Connected Home Growing Pains

We at The Connected Home are obviously in favor of what we see as he inevitable transition into the new world of the truly connected home, whatever that will eventually mean.  Getting there from here will however be a fitful process of trial and error and hopefully learning along the way.
Today’s post looks at some recent issues raised about the “State of the Art” and some realities of the fledgling marketplace.

Comcast Icontrol deal highlights pains in connected home technology | Utility Dive

 Energy use and efficiency get a lot of ink in the connected-home space, but security is actually the biggest driver right now. Even so, Comcast and Alarm.com’s decision to purchase Icontrol is a testament to the the sector’s growing pains, and illustrates the difficulty in developing the ideal suite of connected products.

For Comcast, the deal will bring technology development in-house. The Converge platform (not to be confused with Comverge) powers Xfinity Home’s inner working, including managing security, home automation and thermostats.

“We will strategically invest in its technology and technologists, so that we can deliver new features, products and services to both individual Xfinity Home customers and enterprise-level Converge customers, faster than ever before,” Comcast said in a statement.  h/t utilitydive.com

In this next section, The Connected Lifestyle laments the tendency of many of today’s conencted products being “Throw aways,” with limited expected lives, while I desires a more fundamentally long term set of products we can all live with functionally well into the future. 

The smart home is not a commodity | Connected Lifestyle

The last twelve months have seen a redoubling in efforts to bring the connected home experience to ‘the common man’. As a result, companies are cutting corners and putting products to market that are often barely capable of replacing the existing systems they aim to revolutionise. From smart bulbs and intelligent locks to more outlandish crowdfunded ideas such as clothes-folding robots and automated watering systems for the garden, a surfeit of off-the-shelf products on the market has emerged.

With several of these products, the onus is generally on the customer to work out what devices will speak to which, and plan for this accordingly. Since many of them will not automatically communicate with each other, the do-it-yourself route quickly becomes a minefield of jargon, standards and compatibility, requiring significant research on the part of the homeowner before everything can be made to work together in harmony.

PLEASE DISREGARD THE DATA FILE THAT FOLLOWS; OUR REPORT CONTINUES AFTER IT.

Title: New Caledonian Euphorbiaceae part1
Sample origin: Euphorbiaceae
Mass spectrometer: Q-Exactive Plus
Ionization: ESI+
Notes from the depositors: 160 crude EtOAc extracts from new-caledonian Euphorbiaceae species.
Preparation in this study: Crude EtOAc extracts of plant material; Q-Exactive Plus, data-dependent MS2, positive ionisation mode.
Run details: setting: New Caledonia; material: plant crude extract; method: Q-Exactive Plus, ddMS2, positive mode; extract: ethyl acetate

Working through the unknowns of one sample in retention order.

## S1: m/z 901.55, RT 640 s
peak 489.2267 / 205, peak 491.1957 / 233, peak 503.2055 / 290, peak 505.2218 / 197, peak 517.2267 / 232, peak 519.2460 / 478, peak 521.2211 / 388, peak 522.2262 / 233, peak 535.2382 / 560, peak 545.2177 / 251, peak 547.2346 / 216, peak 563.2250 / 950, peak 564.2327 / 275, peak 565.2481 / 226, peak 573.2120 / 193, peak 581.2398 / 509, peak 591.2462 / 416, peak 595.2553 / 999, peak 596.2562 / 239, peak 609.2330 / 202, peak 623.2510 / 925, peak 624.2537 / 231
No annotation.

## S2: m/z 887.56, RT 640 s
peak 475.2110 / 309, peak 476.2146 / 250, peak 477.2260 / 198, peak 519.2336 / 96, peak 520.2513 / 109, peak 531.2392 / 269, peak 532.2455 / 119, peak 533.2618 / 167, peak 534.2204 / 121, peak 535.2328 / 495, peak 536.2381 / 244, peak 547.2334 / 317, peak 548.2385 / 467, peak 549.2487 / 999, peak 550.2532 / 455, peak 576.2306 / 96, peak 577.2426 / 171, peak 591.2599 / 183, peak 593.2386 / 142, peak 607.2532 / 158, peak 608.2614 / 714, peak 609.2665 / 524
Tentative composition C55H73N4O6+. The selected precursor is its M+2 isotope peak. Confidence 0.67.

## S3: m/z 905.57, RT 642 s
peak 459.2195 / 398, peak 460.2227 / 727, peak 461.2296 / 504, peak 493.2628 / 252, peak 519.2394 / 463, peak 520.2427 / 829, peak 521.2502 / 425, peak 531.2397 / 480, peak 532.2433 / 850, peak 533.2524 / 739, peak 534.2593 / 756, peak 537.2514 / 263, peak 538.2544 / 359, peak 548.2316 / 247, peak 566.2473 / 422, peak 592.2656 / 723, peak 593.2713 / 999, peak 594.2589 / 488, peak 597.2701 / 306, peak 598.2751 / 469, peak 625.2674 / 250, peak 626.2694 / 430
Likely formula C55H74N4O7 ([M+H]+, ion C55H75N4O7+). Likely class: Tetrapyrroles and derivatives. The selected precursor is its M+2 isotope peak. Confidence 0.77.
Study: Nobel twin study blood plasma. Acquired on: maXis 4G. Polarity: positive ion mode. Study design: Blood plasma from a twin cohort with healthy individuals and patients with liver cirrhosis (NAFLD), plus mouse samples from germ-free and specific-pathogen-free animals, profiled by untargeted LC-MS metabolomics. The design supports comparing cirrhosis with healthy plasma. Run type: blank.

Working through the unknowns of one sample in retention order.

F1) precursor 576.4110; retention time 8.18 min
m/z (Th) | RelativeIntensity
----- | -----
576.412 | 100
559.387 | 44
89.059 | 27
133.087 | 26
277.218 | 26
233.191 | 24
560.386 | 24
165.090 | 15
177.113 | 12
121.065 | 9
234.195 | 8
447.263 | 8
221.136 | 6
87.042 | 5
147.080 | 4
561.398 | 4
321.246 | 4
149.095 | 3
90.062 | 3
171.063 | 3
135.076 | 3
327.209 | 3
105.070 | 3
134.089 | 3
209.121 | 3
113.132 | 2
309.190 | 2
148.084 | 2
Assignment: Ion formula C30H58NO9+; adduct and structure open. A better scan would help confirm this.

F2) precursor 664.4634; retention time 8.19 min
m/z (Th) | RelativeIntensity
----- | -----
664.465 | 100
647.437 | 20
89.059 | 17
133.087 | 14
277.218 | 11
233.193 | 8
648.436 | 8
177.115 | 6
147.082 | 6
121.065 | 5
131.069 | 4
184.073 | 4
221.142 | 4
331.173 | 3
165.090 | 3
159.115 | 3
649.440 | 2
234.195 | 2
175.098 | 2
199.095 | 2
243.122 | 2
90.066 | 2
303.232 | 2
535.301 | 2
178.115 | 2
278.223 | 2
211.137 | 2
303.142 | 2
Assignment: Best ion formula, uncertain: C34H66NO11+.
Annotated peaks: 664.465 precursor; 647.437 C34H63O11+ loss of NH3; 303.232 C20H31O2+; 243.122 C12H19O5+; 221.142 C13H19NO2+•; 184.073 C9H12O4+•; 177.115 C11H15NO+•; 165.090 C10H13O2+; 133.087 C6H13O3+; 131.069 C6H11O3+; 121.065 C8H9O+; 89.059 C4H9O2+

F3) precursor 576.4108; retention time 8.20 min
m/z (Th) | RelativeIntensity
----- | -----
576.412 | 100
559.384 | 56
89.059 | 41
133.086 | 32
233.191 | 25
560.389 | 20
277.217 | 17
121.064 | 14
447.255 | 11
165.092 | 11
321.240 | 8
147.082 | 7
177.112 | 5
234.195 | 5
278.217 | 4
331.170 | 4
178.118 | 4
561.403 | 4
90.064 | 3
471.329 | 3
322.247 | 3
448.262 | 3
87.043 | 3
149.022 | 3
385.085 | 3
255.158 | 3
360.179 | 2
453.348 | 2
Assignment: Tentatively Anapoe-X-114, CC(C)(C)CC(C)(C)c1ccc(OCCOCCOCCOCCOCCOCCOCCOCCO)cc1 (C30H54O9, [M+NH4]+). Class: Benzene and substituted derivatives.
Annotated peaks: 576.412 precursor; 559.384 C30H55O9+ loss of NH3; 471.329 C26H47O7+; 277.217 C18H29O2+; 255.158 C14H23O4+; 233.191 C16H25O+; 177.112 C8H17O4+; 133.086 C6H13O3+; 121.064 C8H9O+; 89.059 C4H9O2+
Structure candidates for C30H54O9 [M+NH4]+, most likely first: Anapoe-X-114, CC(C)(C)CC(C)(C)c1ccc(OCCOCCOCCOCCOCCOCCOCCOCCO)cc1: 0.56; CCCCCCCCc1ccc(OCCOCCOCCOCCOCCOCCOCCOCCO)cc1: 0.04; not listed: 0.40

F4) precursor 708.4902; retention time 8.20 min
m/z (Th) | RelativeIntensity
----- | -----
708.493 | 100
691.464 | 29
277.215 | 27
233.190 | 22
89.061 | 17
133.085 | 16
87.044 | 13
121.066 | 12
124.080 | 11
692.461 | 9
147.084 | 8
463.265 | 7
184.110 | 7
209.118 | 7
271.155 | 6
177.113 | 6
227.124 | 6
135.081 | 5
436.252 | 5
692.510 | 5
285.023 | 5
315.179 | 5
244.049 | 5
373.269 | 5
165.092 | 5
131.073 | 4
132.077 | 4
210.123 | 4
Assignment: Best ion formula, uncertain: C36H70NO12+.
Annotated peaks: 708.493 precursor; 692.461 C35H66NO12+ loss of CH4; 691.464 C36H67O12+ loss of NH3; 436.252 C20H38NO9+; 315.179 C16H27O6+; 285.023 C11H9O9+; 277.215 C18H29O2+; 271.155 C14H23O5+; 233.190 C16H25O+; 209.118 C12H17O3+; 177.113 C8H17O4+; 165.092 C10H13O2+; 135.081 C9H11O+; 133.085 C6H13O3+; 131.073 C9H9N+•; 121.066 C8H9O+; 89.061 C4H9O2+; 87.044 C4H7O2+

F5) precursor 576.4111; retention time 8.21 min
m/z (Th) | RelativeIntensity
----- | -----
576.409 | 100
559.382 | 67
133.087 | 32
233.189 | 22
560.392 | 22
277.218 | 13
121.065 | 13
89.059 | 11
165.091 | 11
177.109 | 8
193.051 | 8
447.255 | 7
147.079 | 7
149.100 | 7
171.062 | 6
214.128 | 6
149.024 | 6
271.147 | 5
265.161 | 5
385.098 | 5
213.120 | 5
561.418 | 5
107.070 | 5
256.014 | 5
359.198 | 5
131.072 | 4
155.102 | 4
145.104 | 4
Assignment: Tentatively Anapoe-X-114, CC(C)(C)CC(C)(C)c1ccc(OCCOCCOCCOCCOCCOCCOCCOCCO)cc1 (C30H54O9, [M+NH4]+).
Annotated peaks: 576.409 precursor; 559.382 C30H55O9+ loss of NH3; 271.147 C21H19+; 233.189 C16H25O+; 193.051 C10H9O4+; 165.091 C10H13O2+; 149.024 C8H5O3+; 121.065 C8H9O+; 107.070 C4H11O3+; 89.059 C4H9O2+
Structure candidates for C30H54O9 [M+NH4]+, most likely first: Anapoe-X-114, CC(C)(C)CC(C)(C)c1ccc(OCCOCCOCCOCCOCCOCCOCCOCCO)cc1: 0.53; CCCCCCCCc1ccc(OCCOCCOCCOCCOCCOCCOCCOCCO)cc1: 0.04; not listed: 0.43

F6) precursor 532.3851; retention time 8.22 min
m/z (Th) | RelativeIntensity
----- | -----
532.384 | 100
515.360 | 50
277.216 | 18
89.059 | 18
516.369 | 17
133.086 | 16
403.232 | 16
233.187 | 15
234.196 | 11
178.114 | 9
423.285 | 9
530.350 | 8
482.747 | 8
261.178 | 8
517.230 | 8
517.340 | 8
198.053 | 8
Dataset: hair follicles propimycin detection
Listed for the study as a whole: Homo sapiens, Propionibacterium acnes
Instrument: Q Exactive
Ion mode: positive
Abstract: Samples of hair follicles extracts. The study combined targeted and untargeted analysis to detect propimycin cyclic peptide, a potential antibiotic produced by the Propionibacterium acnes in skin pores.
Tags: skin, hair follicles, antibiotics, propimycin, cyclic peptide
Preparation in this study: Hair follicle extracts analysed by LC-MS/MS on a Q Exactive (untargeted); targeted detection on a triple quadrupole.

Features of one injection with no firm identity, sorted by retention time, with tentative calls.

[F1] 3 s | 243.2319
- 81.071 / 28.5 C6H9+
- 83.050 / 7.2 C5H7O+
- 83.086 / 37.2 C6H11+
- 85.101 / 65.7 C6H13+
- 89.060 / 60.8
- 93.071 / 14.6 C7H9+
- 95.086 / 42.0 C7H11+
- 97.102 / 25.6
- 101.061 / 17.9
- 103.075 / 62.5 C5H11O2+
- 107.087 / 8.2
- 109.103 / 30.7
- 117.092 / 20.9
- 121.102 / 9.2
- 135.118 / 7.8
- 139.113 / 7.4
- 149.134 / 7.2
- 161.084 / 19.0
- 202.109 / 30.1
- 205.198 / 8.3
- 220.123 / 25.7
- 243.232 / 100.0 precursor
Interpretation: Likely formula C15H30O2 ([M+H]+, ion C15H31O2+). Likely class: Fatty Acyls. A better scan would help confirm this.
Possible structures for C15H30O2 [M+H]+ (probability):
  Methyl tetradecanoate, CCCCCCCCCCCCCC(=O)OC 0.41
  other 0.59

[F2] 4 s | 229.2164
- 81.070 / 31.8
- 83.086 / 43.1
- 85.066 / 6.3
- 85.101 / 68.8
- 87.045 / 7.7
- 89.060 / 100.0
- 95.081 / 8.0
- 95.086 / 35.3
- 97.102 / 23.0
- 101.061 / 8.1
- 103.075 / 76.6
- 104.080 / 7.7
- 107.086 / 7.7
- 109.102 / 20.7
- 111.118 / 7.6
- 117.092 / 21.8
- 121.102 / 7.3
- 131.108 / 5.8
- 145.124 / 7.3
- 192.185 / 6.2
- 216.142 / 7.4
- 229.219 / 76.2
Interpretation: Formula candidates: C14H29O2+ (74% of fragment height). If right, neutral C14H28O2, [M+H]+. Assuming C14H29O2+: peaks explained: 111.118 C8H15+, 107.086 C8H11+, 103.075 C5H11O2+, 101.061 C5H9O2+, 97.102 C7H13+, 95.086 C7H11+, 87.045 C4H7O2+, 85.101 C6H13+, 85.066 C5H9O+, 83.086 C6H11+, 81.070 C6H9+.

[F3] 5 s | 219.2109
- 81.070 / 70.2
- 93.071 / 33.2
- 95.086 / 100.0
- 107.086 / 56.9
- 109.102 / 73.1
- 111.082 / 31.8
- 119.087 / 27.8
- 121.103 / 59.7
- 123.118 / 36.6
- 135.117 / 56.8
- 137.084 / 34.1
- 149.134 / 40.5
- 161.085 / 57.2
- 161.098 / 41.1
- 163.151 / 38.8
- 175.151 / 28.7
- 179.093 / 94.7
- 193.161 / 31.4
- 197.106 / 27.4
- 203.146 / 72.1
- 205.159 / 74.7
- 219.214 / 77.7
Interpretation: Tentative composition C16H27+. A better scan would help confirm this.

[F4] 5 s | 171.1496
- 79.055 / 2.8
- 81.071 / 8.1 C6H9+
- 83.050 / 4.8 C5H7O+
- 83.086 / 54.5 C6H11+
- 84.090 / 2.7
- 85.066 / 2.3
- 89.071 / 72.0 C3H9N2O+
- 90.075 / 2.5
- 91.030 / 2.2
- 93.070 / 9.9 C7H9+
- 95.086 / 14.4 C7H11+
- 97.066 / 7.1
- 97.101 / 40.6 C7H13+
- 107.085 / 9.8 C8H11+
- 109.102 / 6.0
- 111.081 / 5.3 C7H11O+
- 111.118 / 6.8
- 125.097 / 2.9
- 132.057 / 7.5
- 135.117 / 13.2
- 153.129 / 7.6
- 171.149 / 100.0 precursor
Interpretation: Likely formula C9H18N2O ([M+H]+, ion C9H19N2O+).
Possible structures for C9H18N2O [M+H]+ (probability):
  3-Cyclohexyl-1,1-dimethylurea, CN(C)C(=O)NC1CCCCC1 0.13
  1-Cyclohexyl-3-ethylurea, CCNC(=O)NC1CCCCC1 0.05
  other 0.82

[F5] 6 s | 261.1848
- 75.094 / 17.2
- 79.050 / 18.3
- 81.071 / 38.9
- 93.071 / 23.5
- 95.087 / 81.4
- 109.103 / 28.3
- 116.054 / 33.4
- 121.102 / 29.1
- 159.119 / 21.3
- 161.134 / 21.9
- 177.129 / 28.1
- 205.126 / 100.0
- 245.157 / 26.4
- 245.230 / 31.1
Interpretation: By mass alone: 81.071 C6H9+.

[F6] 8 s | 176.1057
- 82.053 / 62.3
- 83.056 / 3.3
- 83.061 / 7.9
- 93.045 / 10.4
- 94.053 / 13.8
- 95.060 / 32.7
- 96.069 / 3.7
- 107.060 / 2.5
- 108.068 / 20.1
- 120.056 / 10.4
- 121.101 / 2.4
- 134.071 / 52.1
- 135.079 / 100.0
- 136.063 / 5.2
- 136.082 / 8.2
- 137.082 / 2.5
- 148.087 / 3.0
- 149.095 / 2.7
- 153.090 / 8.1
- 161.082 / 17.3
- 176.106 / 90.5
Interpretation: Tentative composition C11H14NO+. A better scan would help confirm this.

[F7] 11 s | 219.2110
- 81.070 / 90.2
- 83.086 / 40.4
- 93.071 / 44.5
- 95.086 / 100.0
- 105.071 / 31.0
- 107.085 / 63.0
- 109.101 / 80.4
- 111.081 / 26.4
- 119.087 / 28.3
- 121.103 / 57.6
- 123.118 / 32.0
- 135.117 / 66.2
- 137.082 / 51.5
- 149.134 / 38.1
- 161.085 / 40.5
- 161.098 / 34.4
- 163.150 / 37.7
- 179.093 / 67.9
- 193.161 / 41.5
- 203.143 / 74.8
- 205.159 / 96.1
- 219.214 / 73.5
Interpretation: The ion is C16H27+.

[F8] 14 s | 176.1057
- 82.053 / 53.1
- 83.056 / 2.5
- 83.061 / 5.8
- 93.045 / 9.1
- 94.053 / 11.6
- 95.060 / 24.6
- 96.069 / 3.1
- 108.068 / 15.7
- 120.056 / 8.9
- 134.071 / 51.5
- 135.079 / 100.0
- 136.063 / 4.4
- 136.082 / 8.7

The most high-profile example of this in the connected home is Revolv, a smart hub bought by Nest and subsequently thrown onto the technological scrap heap. Like many similar smart home products aimed at early adopters, it had a small user base, yet these customers were left with a piece of kit that was inoperable only a short time after it had been purchased.
Via connectedlife.style

If you live in the frost belt, you may be aware of the issues of burst pipes due to freezing int he winter. While most frequently an issue of lake side cabins, the problem can affect people in a lot of different circumstances. thus a new entry in the connected home space…

Roost’s latest connected home product detects leaks and freezing | TechCrunch

TechCrunch. “By adding the smart water leak detector (with a humidity and temperature sensor) as well as our existing smart nine-volt battery for smoke alarms, we are now now capable of truly capturing bits of information around the home and turning them into appropriate notifications when they are most important to the consumer.”

The $49 device connects to the smart home platform the company set up for its smoke detectors, bringing alerts connected to water leaks, freezing, and changes in temperature and humidity, all of which can lead to expensive home damage – or, at the very least, pricing heating bills.

The detector utilizes WiFi, sending alerts to the company’s app (the same one utilized by its smoke detector). Roost promises a simple set up and three years of battery life, so you won’t have to think about it for while. It goes on sale this fall.
 h/t techcrunch.com

he evolution and hiccups will continue, but however they evolve we at The Connected Home will be here to monitor the progress and when and where possible make it easier for you to access the tools you want and need.  Now frankly, we are still primarily your local Comcast Store in many people’s minds, but that belies our ongoing relationship with Satellite TV, Home Security and plain old fashioned telephone land lines.  
Let us be your entry point into the connected home of the future.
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